IAI: Heron Sale to Brazil a ‘Breakthrough’
BY KATE BRANNEN — Brazil’s decision to buy more unmanned aerial vehicles from Israel Aerospace Industries (IAI) is a breakthrough for the company, said Yair Shamir, chairman of IAI’s board.
On May 14, Israel and Brazil signed a contract with IAI, said José Luiz Boanova Filho of Brazil’s Federal Police. This contract is to provide Heron UAV platforms quickly to start training, he said. The first two platforms will be used along the tribal border between Brazil, Argentina and Uruguay.
By 2014, Brazil aims to have four bases with at least one system of three aircraft each, said Filho. The purchase could total more than $350 million.
The sale signifies a breakthrough for IAI, said Shamir. It is a validation that IAI is a leader in the UAV market, particularly because Brazil undertook such a thorough evaluation and selection process, he said.
In November 2007, the Federal Police created a working group to study the global UAV market. The group found that “the most important countries producing UAVs were the United States and Israel,” said Filho.
While Israel jumped at the opportunity, the United States did not, perhaps over the issue of technology transference, said Filho.
“We insisted that the contract should include offset and transference of technology,” said Filho. “I don’t know if that’s something that maybe at that time,” was desired by the United States, he added.
Brazil presented its plans to the American and Israeli embassies in March 2008. Filho said Brazilian officials met with representatives from the U.S. Department of Homeland Security, as well. Brazil requested to visit the key organizations in the United States that are involved in UAVs. These included factories, the Federal Aviation Administration and Fort Huachuca in Arizona. The United States never responded, either favorably or unfavorably, said Filho.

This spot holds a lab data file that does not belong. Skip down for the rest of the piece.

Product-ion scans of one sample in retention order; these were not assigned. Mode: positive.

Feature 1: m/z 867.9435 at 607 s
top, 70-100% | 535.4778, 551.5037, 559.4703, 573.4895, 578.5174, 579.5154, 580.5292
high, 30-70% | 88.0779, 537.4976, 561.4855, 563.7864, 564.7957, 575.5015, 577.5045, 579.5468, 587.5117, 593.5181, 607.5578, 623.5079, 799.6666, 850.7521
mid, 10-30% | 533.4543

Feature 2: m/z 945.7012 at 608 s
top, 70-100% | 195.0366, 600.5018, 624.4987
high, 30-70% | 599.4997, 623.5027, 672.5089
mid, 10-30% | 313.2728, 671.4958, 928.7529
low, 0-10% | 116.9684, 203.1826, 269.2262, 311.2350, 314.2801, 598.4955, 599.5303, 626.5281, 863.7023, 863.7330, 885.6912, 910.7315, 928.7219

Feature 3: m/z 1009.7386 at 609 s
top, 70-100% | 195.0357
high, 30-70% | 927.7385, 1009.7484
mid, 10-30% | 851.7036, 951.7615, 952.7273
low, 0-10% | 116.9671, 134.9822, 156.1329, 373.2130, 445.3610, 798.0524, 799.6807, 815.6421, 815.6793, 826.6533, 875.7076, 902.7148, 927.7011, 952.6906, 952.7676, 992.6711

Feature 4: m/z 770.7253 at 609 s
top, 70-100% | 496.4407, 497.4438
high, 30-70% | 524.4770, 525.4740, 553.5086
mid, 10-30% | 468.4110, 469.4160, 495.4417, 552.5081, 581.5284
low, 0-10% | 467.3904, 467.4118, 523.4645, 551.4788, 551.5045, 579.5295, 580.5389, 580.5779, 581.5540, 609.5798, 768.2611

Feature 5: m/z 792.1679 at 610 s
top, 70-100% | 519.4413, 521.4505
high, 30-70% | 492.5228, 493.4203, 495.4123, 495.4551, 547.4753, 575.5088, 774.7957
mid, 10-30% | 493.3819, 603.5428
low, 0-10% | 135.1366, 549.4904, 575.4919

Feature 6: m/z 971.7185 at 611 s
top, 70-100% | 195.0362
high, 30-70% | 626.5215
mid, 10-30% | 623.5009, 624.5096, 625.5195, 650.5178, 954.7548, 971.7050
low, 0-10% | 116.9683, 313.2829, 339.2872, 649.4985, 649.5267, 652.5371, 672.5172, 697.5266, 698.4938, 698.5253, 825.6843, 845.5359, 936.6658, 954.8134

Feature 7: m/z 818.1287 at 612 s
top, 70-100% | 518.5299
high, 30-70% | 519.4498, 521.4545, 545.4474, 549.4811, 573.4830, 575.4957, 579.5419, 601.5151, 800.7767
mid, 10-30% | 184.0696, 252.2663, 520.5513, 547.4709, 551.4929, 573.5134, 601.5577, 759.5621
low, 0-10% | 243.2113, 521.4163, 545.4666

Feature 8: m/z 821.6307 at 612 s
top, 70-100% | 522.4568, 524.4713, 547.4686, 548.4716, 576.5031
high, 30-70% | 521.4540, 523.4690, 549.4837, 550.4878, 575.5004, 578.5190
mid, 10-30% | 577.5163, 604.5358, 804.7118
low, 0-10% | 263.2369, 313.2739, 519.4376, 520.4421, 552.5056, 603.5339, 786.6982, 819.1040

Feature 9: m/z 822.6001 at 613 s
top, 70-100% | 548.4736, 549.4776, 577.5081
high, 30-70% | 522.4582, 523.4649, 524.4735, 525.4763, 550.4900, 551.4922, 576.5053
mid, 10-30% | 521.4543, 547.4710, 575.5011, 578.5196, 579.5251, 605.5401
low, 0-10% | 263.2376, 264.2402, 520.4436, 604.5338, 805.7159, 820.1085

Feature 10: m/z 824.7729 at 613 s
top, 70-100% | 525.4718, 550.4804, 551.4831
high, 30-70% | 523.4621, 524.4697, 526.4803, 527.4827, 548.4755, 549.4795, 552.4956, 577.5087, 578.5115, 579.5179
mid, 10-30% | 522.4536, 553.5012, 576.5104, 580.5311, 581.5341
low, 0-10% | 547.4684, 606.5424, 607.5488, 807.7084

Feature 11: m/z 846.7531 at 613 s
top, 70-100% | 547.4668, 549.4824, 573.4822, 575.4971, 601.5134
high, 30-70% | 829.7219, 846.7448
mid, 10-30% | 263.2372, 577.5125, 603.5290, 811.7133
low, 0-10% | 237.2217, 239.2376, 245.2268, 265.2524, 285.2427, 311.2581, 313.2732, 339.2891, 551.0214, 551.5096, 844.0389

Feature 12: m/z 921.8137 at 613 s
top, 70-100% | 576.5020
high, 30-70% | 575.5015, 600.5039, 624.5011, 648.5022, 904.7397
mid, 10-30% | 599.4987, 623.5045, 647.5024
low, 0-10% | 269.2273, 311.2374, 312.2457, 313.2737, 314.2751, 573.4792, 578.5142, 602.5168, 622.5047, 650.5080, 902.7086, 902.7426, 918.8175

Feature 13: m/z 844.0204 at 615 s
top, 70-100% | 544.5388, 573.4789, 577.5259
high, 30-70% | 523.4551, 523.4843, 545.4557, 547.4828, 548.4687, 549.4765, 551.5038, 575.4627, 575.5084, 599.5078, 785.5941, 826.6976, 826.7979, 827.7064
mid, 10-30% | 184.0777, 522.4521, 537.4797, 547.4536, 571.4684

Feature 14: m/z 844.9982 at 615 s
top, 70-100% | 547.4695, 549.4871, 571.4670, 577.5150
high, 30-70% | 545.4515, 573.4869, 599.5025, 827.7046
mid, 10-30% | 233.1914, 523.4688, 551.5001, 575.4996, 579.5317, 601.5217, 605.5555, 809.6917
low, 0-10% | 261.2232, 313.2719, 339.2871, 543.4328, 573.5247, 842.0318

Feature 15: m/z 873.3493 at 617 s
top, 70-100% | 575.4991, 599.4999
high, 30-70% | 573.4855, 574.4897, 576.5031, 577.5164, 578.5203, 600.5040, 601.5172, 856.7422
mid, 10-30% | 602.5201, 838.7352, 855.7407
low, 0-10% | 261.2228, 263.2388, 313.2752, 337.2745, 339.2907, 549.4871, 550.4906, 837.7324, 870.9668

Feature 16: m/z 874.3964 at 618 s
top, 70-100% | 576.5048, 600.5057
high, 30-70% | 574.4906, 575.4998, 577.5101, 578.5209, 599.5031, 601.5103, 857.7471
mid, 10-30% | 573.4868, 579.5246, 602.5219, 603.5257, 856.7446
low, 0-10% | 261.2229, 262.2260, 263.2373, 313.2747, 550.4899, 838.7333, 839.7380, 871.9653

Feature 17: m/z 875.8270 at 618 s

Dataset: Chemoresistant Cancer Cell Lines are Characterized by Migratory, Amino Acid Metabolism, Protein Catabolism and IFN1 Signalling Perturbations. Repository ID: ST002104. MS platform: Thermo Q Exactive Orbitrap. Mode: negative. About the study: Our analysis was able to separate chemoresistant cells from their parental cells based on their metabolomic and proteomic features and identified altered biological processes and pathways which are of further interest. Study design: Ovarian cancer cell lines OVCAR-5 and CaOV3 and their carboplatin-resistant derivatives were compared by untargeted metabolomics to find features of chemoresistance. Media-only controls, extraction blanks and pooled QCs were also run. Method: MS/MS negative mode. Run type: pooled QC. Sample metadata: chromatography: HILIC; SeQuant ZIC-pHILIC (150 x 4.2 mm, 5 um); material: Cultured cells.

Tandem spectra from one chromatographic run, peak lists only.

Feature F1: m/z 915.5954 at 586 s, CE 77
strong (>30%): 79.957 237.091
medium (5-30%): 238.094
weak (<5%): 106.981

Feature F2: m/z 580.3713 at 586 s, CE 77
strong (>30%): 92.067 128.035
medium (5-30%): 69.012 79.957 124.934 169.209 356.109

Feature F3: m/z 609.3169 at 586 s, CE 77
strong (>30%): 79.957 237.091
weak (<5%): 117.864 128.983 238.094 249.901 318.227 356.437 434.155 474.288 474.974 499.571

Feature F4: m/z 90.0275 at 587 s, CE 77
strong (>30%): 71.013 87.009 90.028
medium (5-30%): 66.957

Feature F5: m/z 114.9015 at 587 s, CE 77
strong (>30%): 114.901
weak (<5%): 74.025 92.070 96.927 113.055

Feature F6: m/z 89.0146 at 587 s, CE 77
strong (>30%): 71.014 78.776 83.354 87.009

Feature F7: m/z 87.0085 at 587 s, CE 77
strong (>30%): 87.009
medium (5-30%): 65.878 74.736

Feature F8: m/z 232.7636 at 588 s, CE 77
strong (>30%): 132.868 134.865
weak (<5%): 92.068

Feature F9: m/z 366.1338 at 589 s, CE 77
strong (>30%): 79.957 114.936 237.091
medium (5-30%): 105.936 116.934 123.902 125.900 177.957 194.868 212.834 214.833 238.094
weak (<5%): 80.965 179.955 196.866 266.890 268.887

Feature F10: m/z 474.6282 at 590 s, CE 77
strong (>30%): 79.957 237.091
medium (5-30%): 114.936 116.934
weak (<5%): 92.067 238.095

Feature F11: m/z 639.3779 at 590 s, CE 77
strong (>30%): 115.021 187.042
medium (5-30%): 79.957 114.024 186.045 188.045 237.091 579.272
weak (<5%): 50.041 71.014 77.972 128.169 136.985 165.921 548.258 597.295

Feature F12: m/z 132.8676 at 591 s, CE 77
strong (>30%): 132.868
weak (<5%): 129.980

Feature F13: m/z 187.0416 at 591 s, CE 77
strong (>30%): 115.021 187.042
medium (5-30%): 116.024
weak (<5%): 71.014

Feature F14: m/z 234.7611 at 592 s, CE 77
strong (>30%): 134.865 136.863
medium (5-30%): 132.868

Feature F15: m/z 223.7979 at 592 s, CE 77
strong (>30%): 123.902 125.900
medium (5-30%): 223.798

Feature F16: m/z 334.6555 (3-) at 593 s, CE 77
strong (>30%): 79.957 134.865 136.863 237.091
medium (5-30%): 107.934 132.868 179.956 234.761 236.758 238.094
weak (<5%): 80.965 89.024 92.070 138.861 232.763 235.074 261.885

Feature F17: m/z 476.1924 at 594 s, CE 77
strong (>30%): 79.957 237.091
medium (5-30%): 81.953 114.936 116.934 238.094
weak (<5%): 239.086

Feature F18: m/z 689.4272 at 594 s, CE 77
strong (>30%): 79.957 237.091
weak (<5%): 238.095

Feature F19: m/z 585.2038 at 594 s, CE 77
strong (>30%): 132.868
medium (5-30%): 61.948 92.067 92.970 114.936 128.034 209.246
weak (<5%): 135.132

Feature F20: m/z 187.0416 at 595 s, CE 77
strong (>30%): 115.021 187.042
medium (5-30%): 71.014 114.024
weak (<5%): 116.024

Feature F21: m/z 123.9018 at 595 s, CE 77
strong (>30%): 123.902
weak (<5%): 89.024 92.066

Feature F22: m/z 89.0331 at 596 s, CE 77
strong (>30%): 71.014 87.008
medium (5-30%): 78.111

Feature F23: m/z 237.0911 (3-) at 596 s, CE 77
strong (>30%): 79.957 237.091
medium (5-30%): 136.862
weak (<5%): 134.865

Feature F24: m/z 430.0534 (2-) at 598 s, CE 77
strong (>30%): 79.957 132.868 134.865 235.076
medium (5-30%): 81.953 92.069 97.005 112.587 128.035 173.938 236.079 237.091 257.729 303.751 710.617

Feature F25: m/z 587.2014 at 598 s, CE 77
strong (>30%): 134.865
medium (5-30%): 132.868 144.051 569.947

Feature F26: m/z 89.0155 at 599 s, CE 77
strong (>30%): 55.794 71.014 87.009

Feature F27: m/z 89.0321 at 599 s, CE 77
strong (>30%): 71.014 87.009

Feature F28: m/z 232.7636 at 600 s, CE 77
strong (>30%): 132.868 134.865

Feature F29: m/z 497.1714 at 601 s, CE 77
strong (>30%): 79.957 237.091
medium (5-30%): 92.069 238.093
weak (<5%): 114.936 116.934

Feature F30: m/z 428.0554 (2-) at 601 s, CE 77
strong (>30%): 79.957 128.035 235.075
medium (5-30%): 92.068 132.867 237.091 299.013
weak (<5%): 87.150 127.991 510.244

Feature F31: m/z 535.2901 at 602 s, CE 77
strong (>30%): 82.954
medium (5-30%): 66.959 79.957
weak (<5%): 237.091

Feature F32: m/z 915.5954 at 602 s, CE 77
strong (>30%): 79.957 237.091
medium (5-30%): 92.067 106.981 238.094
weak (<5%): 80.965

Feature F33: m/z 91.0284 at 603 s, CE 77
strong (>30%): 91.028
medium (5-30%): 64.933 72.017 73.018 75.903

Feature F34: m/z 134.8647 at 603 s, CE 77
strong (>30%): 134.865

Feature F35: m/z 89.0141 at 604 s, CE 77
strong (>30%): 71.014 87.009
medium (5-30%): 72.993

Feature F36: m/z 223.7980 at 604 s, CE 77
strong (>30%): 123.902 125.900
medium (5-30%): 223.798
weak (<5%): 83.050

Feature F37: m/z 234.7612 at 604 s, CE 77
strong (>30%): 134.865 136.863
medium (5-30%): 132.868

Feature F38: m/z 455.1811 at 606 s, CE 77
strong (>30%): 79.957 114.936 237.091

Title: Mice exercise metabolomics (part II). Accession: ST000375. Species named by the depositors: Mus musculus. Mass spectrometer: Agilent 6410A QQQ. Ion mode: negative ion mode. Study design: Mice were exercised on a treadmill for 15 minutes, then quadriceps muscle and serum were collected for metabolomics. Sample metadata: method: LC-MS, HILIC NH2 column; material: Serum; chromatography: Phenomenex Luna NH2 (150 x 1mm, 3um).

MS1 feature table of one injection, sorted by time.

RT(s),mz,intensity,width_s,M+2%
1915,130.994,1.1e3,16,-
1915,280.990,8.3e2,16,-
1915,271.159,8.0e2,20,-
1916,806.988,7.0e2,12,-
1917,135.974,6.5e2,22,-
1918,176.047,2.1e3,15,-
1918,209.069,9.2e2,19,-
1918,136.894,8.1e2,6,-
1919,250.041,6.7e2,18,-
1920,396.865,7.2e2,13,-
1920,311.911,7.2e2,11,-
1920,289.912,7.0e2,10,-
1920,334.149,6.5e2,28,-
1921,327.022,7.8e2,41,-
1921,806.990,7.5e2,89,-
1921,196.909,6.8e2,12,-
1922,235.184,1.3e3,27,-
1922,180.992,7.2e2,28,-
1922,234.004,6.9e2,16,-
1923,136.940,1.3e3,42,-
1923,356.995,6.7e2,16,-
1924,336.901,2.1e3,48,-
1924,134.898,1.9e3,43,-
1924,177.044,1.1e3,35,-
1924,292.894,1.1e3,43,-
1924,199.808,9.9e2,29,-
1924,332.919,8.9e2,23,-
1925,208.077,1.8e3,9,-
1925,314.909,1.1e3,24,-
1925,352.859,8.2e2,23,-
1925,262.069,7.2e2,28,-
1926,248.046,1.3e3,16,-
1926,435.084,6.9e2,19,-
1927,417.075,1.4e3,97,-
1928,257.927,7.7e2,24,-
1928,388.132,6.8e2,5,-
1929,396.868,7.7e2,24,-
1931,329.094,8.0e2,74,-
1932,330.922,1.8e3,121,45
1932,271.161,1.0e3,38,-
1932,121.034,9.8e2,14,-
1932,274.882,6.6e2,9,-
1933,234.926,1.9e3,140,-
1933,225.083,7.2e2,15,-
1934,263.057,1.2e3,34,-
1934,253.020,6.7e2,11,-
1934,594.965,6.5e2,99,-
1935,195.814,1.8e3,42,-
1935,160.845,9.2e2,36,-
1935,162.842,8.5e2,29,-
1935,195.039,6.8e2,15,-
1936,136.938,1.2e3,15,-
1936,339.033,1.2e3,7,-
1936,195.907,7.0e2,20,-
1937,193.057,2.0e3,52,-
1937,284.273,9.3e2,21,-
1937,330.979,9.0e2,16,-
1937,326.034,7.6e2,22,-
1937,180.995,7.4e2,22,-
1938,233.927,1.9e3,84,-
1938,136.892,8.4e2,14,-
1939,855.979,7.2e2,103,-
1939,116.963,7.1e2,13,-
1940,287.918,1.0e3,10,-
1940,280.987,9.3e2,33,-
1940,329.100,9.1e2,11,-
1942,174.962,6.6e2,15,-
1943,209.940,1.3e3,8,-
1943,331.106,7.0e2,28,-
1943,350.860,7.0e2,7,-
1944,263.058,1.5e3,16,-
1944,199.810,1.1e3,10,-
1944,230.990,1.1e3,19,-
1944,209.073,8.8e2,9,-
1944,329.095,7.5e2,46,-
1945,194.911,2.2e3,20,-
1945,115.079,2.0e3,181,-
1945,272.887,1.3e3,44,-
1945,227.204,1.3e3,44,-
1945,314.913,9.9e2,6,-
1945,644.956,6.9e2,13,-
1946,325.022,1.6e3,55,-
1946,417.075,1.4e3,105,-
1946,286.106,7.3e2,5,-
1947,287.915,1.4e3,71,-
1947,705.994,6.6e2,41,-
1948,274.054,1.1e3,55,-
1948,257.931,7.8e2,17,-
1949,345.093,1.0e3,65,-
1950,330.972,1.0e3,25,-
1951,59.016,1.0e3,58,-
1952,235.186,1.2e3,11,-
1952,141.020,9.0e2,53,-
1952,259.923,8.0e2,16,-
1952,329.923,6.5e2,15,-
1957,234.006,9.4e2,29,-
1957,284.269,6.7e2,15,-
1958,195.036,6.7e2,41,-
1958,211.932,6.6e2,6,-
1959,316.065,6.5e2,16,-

On the other hand, within 30 days, the Israeli embassy brought representatives from the three main Israeli companies to Brazil. Things moved quickly after that, said Filho, with Brazilian representatives soon traveling to Israel to visit factories there.
Eventually IAI was selected and formed a joint venture with a Brazilian company to open a Brazilian factory.
The UAVs will perform border control and drug trafficking missions. They are also intended to help with security for the FIFA World Cup in 2014 and the 2016 Olympic games in Rio di Janeiro. Until then, the UAVs will also be used in monitoring the Amazon rainforest for devastation. The radar cannot yet penetrate foliage, but Filho said that capability could be developed in less than a year.
Brazil has leased one Heron UAV for training and it’s already flying in the country, said Filho. The first platform on contract will be delivered at the beginning of October, he added.